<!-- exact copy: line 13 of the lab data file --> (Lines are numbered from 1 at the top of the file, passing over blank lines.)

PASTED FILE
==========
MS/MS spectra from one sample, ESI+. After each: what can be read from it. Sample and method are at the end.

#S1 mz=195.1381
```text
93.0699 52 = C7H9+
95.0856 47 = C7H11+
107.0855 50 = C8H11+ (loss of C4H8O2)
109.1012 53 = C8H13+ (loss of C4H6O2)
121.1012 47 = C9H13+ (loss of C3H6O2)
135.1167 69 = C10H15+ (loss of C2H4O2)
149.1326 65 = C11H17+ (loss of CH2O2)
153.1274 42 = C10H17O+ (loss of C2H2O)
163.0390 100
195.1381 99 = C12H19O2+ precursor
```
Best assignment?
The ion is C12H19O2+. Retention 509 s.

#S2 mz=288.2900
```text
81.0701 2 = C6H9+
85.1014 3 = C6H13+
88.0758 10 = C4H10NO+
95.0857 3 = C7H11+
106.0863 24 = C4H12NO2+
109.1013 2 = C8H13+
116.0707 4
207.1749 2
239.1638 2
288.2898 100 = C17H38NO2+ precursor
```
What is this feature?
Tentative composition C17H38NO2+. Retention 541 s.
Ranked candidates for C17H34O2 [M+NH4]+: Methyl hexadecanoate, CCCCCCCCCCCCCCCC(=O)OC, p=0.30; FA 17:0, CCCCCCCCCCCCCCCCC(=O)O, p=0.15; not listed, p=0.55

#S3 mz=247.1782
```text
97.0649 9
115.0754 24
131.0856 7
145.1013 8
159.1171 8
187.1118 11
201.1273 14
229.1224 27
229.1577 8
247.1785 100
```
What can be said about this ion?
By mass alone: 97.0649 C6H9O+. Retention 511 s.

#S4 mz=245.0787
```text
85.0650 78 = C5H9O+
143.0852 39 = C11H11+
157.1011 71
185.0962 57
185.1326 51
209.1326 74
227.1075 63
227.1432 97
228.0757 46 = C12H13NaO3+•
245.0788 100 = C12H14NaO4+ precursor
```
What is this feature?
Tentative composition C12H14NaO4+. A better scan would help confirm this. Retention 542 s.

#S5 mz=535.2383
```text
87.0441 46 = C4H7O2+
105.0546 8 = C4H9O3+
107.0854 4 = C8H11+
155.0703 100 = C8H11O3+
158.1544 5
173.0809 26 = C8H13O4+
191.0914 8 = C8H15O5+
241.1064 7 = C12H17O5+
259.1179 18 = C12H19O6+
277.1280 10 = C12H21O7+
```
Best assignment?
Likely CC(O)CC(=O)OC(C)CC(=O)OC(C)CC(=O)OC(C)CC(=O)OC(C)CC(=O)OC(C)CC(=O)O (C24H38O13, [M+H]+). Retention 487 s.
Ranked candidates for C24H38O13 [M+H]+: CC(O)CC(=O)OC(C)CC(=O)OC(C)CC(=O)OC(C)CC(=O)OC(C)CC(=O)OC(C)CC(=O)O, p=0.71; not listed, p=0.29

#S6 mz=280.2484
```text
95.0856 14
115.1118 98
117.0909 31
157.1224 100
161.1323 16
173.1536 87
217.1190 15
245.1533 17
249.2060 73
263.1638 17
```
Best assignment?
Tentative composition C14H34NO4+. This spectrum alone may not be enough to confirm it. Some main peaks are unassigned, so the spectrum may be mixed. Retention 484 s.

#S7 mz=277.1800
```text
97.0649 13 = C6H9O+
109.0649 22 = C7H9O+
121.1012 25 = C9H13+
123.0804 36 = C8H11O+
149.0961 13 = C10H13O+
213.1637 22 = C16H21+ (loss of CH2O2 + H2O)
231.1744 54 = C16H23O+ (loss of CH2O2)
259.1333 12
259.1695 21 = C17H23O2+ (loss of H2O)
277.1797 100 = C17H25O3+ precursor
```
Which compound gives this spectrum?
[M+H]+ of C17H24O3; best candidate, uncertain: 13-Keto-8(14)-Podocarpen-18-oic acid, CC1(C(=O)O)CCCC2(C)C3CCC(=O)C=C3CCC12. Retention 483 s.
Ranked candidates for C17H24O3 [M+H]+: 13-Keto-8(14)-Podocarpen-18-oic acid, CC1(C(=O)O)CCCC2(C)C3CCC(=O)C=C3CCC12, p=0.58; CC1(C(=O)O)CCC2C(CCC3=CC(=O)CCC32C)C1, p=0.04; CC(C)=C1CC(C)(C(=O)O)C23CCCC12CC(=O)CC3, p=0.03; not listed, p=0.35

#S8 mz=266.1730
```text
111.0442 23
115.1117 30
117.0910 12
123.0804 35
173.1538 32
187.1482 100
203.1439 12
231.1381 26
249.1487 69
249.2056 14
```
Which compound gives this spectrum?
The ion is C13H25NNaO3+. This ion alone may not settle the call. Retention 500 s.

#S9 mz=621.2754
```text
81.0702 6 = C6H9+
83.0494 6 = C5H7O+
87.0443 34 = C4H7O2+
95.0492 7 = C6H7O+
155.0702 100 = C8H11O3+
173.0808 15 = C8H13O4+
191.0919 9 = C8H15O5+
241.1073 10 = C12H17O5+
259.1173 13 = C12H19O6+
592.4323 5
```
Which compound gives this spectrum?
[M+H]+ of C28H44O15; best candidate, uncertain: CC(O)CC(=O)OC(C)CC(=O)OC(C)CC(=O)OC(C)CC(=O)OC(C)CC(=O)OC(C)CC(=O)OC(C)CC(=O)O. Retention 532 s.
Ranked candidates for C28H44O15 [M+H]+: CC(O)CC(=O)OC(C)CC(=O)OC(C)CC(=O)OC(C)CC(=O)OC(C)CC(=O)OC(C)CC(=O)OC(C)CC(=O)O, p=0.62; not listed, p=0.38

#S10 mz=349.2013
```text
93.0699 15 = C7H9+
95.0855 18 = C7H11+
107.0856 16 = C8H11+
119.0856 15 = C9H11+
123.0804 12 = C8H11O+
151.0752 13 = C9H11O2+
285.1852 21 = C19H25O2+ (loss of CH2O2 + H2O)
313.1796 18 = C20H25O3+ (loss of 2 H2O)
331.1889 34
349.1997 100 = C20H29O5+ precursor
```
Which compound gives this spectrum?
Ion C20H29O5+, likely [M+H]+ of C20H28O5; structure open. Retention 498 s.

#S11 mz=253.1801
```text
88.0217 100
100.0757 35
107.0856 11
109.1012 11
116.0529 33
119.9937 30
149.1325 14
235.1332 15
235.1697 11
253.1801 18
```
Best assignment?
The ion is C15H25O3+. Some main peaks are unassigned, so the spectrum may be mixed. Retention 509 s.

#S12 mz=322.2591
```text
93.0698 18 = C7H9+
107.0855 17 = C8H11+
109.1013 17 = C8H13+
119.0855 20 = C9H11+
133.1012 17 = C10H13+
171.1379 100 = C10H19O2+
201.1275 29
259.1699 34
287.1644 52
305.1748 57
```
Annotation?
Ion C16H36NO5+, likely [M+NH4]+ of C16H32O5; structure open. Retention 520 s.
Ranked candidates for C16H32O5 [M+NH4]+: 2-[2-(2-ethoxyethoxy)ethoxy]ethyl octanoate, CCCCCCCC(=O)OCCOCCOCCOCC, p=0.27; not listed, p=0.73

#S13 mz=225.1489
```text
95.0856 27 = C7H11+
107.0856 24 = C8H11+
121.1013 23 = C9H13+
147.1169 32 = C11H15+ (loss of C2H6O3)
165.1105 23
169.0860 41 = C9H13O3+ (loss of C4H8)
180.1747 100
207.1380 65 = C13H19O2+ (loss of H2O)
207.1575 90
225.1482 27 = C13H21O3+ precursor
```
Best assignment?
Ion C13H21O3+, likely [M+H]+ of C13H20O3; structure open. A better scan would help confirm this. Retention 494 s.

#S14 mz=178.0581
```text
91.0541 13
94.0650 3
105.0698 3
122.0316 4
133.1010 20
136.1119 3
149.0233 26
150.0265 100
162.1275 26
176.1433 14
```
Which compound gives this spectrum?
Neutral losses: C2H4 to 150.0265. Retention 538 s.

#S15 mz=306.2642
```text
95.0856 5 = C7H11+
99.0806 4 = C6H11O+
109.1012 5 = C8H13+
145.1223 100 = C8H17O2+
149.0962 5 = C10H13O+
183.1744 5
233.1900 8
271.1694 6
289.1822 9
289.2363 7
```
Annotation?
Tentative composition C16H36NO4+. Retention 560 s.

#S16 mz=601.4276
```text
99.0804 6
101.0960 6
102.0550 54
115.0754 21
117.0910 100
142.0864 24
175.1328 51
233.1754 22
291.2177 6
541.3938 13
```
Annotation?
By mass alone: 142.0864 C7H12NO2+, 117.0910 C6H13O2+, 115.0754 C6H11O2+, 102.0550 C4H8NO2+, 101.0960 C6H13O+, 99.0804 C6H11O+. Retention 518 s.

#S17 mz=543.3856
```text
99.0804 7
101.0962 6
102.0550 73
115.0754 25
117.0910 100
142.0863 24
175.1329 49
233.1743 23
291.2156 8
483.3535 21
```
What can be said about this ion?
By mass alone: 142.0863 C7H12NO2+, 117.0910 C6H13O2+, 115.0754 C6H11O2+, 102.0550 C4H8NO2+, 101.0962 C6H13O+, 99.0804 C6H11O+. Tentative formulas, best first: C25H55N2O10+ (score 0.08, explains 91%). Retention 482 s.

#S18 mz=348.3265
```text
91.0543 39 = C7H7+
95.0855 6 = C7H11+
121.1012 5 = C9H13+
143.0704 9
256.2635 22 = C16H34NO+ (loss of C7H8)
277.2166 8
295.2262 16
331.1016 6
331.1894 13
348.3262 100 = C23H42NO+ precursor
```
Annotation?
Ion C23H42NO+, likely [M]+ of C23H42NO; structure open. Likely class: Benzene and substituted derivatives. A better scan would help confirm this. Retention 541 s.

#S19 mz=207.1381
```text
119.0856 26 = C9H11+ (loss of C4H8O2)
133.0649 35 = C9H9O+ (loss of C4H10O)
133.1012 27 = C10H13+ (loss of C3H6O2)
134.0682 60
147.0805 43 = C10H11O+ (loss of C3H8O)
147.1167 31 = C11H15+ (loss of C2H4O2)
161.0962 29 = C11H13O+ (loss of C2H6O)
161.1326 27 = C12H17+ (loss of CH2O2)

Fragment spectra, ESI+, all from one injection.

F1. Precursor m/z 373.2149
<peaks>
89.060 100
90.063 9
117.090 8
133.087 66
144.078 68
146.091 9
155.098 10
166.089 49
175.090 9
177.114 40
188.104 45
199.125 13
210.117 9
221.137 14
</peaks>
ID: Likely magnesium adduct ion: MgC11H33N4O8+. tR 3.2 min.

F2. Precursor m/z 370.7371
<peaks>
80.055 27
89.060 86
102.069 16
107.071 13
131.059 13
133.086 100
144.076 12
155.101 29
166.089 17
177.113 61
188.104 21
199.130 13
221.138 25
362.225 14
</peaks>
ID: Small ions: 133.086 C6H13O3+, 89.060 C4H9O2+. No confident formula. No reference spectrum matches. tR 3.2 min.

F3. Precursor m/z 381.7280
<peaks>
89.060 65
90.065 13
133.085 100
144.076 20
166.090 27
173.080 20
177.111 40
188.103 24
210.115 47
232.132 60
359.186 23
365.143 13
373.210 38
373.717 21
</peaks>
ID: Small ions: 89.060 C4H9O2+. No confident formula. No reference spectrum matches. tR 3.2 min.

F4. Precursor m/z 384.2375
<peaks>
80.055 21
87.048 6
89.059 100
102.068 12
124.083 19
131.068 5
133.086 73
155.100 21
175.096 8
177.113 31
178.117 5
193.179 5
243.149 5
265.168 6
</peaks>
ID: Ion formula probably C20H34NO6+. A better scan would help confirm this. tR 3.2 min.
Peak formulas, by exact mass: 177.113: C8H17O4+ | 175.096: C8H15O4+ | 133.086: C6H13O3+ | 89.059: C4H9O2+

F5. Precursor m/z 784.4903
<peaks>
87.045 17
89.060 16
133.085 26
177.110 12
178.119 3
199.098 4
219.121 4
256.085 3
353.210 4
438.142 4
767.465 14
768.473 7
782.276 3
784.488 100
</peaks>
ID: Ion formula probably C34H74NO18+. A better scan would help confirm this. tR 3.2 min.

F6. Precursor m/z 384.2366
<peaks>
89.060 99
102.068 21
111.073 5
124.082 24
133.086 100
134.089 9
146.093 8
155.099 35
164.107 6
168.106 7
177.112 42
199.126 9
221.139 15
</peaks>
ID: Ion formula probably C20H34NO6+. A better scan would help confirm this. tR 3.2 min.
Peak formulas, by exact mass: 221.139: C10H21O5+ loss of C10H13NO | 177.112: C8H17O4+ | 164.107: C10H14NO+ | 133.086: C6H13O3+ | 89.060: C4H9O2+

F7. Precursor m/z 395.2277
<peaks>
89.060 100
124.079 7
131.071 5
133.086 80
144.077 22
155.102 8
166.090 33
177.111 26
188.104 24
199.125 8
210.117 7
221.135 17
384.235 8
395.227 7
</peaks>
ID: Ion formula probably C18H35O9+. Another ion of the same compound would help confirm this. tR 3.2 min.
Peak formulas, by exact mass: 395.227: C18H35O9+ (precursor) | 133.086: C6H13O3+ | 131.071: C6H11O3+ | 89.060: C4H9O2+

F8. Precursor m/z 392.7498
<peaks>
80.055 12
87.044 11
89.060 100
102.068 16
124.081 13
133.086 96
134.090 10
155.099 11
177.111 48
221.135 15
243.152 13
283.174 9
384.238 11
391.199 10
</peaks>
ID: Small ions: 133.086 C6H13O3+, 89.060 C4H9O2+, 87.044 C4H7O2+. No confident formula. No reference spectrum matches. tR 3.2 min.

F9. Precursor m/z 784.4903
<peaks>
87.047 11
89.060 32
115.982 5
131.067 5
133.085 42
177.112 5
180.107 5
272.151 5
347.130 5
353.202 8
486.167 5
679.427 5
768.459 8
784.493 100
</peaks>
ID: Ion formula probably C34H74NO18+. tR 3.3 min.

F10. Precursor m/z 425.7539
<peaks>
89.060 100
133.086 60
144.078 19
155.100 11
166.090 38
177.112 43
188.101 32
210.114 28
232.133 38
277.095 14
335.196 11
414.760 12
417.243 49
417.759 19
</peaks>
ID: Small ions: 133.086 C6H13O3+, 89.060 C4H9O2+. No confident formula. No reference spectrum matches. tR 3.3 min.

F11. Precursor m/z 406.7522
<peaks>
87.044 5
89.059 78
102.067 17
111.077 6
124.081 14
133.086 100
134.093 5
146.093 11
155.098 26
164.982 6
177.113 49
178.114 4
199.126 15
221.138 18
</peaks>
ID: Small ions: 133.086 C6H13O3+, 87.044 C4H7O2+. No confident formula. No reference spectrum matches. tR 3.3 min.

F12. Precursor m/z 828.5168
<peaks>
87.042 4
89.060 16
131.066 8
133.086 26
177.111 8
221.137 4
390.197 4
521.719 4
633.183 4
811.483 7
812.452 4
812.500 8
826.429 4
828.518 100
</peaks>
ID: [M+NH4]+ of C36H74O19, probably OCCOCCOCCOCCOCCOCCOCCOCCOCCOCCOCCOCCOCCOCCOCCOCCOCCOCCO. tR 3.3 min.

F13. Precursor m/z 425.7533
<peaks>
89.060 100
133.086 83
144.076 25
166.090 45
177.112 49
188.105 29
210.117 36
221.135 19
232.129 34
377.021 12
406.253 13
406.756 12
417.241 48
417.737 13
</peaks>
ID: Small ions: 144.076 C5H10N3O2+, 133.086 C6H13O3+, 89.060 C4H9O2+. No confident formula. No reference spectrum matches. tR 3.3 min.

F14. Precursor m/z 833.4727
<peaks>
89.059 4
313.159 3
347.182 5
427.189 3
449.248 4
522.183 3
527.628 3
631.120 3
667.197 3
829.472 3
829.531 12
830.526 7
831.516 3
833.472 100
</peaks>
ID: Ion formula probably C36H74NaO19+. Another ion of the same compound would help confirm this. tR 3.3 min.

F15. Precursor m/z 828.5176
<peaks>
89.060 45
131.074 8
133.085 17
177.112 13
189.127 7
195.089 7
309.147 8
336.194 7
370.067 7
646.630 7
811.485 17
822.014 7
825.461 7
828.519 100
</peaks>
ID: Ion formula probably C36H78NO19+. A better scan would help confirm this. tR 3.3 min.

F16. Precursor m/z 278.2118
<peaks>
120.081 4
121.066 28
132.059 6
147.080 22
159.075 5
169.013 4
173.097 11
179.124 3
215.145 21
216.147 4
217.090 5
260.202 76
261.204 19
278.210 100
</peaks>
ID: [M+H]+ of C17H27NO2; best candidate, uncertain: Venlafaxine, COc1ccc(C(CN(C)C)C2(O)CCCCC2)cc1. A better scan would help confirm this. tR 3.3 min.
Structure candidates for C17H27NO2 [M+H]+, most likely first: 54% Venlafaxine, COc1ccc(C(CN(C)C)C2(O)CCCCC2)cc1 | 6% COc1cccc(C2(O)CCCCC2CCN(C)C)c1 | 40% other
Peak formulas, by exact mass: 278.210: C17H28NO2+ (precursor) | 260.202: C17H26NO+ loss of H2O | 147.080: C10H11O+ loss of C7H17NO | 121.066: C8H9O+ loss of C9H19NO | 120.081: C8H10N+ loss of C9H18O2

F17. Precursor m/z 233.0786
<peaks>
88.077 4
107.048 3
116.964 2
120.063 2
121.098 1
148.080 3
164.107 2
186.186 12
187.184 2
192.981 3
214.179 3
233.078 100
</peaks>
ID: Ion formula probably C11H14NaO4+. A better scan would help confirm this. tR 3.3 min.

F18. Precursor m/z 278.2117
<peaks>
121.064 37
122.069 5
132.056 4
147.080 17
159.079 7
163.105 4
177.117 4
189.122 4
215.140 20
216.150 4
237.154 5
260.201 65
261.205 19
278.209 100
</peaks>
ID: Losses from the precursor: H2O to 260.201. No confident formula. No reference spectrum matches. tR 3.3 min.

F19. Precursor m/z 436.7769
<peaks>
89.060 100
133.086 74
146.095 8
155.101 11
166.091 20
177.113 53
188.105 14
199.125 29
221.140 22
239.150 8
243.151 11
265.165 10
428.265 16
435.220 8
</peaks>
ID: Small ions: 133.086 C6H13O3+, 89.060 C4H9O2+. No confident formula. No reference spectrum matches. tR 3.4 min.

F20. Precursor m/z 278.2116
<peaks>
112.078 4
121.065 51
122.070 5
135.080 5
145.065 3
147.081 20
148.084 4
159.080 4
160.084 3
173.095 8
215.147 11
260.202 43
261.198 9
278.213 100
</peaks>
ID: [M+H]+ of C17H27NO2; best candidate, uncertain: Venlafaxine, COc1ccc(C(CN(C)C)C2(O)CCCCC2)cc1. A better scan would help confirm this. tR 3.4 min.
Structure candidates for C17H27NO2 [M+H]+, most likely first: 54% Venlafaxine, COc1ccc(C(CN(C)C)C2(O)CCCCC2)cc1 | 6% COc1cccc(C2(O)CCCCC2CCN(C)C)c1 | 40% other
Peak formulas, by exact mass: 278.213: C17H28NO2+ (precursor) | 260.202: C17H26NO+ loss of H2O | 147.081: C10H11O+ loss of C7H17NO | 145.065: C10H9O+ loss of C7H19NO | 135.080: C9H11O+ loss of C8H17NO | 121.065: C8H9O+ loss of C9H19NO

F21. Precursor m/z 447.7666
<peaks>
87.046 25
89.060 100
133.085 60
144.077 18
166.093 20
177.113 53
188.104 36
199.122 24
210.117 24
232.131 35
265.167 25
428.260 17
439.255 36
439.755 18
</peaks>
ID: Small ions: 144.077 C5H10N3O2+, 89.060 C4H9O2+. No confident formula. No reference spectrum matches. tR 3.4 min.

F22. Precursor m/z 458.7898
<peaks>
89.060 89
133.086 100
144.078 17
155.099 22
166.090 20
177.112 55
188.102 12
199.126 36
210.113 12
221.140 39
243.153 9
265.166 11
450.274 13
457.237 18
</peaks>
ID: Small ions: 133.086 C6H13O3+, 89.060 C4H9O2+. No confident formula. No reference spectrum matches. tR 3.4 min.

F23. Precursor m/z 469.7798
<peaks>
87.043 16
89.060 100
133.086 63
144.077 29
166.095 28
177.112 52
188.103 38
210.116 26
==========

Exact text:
195.1381 99 = C12H19O2+ precursor